MPs call for funding to build 90,000 more social homes per year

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90,000 more social homes per year will be needed to meet the country’s housing needs and hit the government’s annual target of 300,000 new homes, a committee of MPs has said.

The Housing, Communities and Local Government (HCLG) Committee’s latest report found that local authorities and social housing providers are ‘at the limits’ of what they can achieve with existing funding, while COVID-19’s consequences are likely to further burden the housing system.

It said that the government will need to invest £10 billion more than it is currently spending on grant funding to meet increasing demand for social homes, to the tune of £12.8 billion a year.

However, the committee says that wider reforms, such as reforming land value capture and better use of public land, could help ‘significantly reduce’ that figure.

Clive Betters, chair of the HCLG Committee, said that the target is ‘challenging but… achievable’, adding that the UK must show a ‘long-term commitment to creating a social housing system that meets long-term demand’.

Betts said: “We need at least 90,000 new homes a year to get to the level of social housing we need, but this is achievable.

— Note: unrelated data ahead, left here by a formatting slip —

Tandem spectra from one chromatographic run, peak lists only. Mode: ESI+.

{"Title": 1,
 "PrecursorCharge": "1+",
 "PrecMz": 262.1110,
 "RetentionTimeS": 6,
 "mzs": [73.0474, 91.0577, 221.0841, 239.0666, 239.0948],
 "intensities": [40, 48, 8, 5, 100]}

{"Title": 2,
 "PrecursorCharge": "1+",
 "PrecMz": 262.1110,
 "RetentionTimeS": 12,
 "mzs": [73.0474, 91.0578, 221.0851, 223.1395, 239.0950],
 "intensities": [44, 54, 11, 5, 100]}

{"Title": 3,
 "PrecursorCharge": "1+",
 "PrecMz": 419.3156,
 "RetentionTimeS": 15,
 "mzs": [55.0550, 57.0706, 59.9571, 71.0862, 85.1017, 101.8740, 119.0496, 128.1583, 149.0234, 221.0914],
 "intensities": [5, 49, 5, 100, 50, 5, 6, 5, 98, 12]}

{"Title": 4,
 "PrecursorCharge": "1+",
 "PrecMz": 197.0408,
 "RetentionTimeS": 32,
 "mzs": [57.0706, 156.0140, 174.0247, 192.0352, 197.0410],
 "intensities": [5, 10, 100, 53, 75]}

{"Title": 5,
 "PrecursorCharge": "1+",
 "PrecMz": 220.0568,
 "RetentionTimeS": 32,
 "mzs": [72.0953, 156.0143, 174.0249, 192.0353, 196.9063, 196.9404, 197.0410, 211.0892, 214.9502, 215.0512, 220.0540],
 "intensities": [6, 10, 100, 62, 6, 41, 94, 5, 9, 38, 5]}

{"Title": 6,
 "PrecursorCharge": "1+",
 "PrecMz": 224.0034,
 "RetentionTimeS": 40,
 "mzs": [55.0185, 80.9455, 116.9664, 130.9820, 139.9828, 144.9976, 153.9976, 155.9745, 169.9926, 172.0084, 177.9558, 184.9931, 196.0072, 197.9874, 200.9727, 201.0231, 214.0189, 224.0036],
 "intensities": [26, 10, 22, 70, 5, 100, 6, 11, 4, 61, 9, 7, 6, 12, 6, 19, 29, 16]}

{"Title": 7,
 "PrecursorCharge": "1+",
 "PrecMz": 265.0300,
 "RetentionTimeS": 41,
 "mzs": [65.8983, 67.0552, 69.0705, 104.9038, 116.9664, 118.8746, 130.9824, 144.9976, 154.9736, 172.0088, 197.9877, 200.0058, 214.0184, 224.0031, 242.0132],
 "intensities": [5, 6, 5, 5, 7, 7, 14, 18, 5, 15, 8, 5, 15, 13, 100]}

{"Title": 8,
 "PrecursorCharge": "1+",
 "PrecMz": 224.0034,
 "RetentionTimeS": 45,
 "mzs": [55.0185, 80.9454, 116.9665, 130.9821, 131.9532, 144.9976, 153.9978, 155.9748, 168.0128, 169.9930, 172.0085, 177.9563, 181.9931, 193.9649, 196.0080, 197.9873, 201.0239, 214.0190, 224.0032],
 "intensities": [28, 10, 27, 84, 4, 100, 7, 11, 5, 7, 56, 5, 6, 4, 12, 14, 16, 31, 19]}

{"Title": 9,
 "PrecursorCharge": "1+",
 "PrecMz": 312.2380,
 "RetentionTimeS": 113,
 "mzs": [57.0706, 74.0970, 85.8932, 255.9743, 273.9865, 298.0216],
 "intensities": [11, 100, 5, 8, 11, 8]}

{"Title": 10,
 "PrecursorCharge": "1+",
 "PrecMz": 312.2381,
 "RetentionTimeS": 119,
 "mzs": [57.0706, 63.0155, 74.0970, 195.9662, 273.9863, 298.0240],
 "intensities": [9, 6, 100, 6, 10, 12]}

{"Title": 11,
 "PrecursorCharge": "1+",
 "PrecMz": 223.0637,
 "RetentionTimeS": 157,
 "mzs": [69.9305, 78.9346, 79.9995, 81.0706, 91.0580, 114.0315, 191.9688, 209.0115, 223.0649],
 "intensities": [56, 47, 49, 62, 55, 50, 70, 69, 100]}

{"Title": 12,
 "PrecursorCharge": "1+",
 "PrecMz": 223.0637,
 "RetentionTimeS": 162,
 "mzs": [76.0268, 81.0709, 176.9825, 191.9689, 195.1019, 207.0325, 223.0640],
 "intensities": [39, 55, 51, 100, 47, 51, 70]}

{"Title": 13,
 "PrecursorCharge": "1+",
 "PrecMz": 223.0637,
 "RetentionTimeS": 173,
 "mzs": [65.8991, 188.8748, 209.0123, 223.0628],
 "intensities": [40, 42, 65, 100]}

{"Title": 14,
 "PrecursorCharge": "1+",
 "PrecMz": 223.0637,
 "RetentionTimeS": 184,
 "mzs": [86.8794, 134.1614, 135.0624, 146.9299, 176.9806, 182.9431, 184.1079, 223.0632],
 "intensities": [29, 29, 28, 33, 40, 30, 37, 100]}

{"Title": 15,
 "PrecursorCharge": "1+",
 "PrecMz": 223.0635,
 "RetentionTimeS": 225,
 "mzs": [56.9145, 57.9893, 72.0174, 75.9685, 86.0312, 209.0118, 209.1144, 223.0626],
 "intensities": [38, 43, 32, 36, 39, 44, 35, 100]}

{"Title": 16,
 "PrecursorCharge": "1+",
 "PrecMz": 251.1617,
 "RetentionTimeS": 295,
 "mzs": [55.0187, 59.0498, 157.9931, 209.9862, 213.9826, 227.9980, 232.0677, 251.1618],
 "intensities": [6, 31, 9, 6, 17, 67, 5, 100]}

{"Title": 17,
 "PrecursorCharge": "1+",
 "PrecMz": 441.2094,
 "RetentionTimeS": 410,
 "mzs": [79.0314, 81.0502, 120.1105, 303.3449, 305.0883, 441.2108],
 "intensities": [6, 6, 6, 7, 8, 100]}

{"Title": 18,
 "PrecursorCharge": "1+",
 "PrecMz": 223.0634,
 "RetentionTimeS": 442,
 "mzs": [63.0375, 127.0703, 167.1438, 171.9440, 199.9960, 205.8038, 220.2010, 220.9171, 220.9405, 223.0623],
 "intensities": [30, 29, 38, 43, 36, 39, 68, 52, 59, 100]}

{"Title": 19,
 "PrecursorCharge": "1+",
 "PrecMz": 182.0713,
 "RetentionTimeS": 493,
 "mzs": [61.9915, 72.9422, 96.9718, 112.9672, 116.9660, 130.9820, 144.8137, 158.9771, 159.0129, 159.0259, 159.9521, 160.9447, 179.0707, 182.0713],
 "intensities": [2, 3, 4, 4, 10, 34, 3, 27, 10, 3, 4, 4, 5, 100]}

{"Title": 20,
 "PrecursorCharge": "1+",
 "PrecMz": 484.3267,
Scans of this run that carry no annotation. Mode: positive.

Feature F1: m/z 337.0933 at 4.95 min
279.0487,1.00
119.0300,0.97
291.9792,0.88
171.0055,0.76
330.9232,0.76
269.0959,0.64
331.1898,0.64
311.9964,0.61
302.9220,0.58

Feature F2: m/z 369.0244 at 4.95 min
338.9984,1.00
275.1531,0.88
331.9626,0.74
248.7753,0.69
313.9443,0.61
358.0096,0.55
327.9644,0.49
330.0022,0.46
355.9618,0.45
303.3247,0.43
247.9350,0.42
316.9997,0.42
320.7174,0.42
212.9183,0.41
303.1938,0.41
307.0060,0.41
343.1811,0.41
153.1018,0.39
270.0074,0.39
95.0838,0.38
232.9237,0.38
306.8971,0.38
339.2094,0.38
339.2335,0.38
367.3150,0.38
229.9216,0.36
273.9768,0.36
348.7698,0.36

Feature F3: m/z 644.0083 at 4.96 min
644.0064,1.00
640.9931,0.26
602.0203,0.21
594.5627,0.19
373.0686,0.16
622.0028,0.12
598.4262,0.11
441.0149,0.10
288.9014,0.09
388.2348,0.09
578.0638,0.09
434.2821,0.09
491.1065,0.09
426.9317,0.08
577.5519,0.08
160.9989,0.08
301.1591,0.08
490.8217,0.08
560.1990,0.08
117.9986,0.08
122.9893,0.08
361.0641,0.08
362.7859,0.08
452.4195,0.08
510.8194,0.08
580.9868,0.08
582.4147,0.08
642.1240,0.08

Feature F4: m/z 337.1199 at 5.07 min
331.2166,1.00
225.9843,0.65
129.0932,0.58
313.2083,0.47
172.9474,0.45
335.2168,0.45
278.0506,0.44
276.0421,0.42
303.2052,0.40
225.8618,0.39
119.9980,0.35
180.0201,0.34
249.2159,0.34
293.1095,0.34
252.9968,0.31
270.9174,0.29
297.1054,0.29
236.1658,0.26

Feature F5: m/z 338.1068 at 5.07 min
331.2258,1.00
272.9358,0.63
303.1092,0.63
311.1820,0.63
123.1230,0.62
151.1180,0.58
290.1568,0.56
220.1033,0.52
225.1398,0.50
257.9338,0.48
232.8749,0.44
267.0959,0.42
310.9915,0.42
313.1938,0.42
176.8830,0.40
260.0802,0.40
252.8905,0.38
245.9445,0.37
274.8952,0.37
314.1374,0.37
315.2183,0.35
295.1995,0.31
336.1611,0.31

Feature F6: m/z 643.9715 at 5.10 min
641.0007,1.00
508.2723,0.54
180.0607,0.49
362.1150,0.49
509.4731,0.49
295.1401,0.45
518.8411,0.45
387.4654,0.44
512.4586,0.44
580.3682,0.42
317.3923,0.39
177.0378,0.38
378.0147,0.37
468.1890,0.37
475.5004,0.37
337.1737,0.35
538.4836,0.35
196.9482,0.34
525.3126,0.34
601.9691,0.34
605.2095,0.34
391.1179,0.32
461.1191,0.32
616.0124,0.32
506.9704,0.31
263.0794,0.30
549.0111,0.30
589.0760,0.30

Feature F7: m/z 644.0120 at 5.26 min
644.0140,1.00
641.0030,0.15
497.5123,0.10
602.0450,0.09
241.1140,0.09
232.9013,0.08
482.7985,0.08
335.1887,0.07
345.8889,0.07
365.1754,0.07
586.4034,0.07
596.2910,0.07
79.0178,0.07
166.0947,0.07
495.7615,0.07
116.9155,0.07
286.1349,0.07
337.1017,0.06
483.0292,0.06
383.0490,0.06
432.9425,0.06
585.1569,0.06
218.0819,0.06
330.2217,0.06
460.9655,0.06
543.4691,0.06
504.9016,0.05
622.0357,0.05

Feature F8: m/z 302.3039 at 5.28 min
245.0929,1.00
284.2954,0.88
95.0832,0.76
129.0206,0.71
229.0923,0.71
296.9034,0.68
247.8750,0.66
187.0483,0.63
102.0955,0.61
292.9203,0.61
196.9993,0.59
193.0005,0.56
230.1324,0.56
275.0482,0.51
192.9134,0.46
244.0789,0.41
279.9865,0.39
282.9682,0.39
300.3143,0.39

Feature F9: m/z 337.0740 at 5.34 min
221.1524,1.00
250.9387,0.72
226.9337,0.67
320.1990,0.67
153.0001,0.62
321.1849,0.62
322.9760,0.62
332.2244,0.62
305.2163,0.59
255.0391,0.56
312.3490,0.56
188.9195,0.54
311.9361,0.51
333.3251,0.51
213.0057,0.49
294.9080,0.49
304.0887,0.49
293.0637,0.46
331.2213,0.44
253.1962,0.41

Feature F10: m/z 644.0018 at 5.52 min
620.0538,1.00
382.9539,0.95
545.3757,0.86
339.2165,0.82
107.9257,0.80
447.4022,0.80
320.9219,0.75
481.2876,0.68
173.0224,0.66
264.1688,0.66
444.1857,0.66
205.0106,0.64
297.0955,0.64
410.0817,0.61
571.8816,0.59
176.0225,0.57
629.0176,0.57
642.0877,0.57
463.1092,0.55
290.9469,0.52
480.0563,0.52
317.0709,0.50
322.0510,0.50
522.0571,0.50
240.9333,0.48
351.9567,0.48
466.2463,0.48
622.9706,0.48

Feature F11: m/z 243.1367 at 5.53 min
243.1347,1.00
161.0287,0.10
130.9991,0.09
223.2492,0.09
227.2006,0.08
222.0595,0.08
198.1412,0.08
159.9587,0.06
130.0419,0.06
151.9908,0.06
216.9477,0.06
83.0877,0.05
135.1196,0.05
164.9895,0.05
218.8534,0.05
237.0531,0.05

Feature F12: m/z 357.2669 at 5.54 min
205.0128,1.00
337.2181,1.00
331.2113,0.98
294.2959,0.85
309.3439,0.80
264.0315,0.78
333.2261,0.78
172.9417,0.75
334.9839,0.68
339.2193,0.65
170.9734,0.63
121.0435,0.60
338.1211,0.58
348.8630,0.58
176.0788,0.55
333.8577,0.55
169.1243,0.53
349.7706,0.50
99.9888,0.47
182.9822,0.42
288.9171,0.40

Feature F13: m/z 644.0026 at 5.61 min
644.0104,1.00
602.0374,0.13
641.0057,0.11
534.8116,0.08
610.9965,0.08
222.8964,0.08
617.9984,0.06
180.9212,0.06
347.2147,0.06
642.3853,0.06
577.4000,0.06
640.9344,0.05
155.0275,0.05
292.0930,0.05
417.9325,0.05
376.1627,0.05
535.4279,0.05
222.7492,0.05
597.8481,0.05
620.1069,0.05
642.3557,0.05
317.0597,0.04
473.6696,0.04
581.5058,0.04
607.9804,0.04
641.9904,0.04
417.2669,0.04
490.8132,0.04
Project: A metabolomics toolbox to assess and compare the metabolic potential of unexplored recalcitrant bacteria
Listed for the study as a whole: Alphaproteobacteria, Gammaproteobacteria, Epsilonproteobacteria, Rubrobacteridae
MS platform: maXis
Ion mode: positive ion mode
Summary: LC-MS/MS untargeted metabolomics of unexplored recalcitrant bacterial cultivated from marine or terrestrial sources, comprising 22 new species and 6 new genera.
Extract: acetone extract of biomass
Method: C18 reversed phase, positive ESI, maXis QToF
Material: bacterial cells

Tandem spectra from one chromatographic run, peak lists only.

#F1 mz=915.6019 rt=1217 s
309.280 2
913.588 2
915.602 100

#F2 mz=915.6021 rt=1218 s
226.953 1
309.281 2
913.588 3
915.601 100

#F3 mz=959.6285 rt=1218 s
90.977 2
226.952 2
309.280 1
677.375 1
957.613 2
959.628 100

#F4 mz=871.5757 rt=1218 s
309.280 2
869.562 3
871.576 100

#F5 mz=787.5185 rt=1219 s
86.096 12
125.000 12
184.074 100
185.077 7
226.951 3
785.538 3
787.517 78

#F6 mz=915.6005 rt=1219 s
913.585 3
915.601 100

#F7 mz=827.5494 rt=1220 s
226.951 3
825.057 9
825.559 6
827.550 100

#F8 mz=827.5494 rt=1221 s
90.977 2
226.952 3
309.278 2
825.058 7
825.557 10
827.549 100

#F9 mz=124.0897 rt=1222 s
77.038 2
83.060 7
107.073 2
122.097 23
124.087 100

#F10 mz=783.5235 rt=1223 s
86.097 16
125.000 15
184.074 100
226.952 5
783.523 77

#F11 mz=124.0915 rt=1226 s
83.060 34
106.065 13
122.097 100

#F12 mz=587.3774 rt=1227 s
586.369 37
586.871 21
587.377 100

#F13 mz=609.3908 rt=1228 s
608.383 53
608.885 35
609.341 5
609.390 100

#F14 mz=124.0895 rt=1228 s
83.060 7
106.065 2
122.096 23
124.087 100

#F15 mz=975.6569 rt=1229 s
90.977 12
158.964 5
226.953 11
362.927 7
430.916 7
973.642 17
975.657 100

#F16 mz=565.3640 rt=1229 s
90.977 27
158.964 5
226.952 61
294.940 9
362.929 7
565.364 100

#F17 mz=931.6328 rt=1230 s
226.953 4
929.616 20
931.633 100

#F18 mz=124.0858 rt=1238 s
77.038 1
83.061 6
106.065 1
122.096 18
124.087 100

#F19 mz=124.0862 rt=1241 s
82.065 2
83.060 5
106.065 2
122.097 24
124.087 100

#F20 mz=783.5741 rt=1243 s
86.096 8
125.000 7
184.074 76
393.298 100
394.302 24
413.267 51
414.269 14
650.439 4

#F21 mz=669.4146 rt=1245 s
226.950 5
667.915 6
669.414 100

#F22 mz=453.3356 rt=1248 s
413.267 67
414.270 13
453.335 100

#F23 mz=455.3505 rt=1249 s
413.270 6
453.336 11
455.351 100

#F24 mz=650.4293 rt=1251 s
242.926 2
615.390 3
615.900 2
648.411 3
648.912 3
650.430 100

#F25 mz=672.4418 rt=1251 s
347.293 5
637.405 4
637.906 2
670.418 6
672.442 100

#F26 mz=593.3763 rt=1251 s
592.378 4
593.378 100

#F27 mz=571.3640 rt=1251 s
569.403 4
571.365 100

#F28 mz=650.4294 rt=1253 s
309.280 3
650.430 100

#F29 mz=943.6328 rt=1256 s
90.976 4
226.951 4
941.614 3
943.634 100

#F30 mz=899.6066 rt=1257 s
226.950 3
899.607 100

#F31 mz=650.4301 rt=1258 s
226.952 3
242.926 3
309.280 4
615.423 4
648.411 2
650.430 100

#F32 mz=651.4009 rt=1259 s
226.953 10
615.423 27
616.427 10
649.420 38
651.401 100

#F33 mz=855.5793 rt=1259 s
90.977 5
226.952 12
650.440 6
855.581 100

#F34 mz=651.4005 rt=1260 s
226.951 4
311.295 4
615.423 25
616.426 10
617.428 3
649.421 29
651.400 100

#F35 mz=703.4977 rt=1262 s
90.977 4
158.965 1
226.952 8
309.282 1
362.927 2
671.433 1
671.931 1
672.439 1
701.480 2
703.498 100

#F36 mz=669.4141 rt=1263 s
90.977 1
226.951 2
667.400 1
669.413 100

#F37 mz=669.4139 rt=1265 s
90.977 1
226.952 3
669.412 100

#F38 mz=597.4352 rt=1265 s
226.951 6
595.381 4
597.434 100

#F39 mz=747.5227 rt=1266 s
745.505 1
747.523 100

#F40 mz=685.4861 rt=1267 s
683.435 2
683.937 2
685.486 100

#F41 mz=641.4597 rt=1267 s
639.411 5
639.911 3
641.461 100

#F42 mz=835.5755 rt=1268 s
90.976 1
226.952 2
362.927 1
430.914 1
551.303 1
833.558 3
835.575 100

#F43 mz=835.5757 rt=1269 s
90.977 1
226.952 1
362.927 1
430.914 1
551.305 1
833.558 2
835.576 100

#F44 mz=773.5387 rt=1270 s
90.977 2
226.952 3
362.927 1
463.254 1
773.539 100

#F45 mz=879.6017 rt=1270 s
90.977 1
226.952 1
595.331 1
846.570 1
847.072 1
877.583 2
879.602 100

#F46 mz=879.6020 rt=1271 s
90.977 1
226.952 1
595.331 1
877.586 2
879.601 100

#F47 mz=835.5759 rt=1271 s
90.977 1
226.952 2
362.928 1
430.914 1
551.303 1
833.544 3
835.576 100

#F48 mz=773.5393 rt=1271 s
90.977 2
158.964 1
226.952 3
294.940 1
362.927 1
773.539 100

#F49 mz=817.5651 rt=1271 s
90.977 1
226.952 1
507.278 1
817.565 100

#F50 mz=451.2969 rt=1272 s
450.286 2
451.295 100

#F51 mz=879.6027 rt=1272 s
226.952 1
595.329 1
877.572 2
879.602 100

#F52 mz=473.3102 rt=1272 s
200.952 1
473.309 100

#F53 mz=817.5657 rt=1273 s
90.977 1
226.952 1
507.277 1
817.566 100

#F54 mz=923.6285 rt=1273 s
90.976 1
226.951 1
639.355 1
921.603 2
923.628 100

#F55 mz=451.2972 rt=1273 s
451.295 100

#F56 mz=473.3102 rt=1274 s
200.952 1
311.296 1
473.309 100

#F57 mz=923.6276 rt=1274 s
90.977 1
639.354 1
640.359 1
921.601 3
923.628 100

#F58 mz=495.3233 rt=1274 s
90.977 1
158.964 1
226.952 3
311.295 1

“We believe this target can be reached in five years, but only if the government gives providers sufficient financial backing and reforms the wider landscape that social housing providers operate in.”

The HCLG Committee’s report found that over a million homes have been lost from social housing stock since 1981, while 83,700 households are currently in temporary accommodation, an 82% increase since 2010. Despite this, only 6,827 new homes were built in 2019.

The committee has warned that the government’s current ‘cross-subsidy’ funding model will fail to allow for an expansion in homebuilding, while the economic impact of COVID-19 is likely to place further pressure on housing providers.

While the committee estimated that only £10 billion more of grant funding would allow social homes to be built at the speed required, it added that land value and public land reforms could help reduce the cost by up to 40%.

Recommendations made by the committee included handing local authorities 100% of Right to Buy receipts and reforming the Land Compensation Act to allow local authorities and development corporations to purchase land at a fairer price.

Betts added: “[The government] must ensure that the money is there to build, that land is available to build on and allow flexibility to buy surplus housing where it is not needed in the private sector.

“The system must ensure that any housing sold via Right to Buy is replaced like-for-like, and that local authorities are allowed to retain all the receipts produced to enable them to achieve this.”

A Ministry of Housing, Communities and Local Government spokesperson said that building new homes is central to the government’s mission and an important part of its action to help the UK recover from the impacts of COVID-19.

They said the government’s planned reforms to the planning system will ‘kickstart’ the construction industry and make it easier to build better homes where people want to live.

“We are ensuring more much-needed social housing is delivered by removing the borrowing cap for councils and spending more than £12 billion on affordable housing from 2021 – the biggest cash investment in a decade,” they added.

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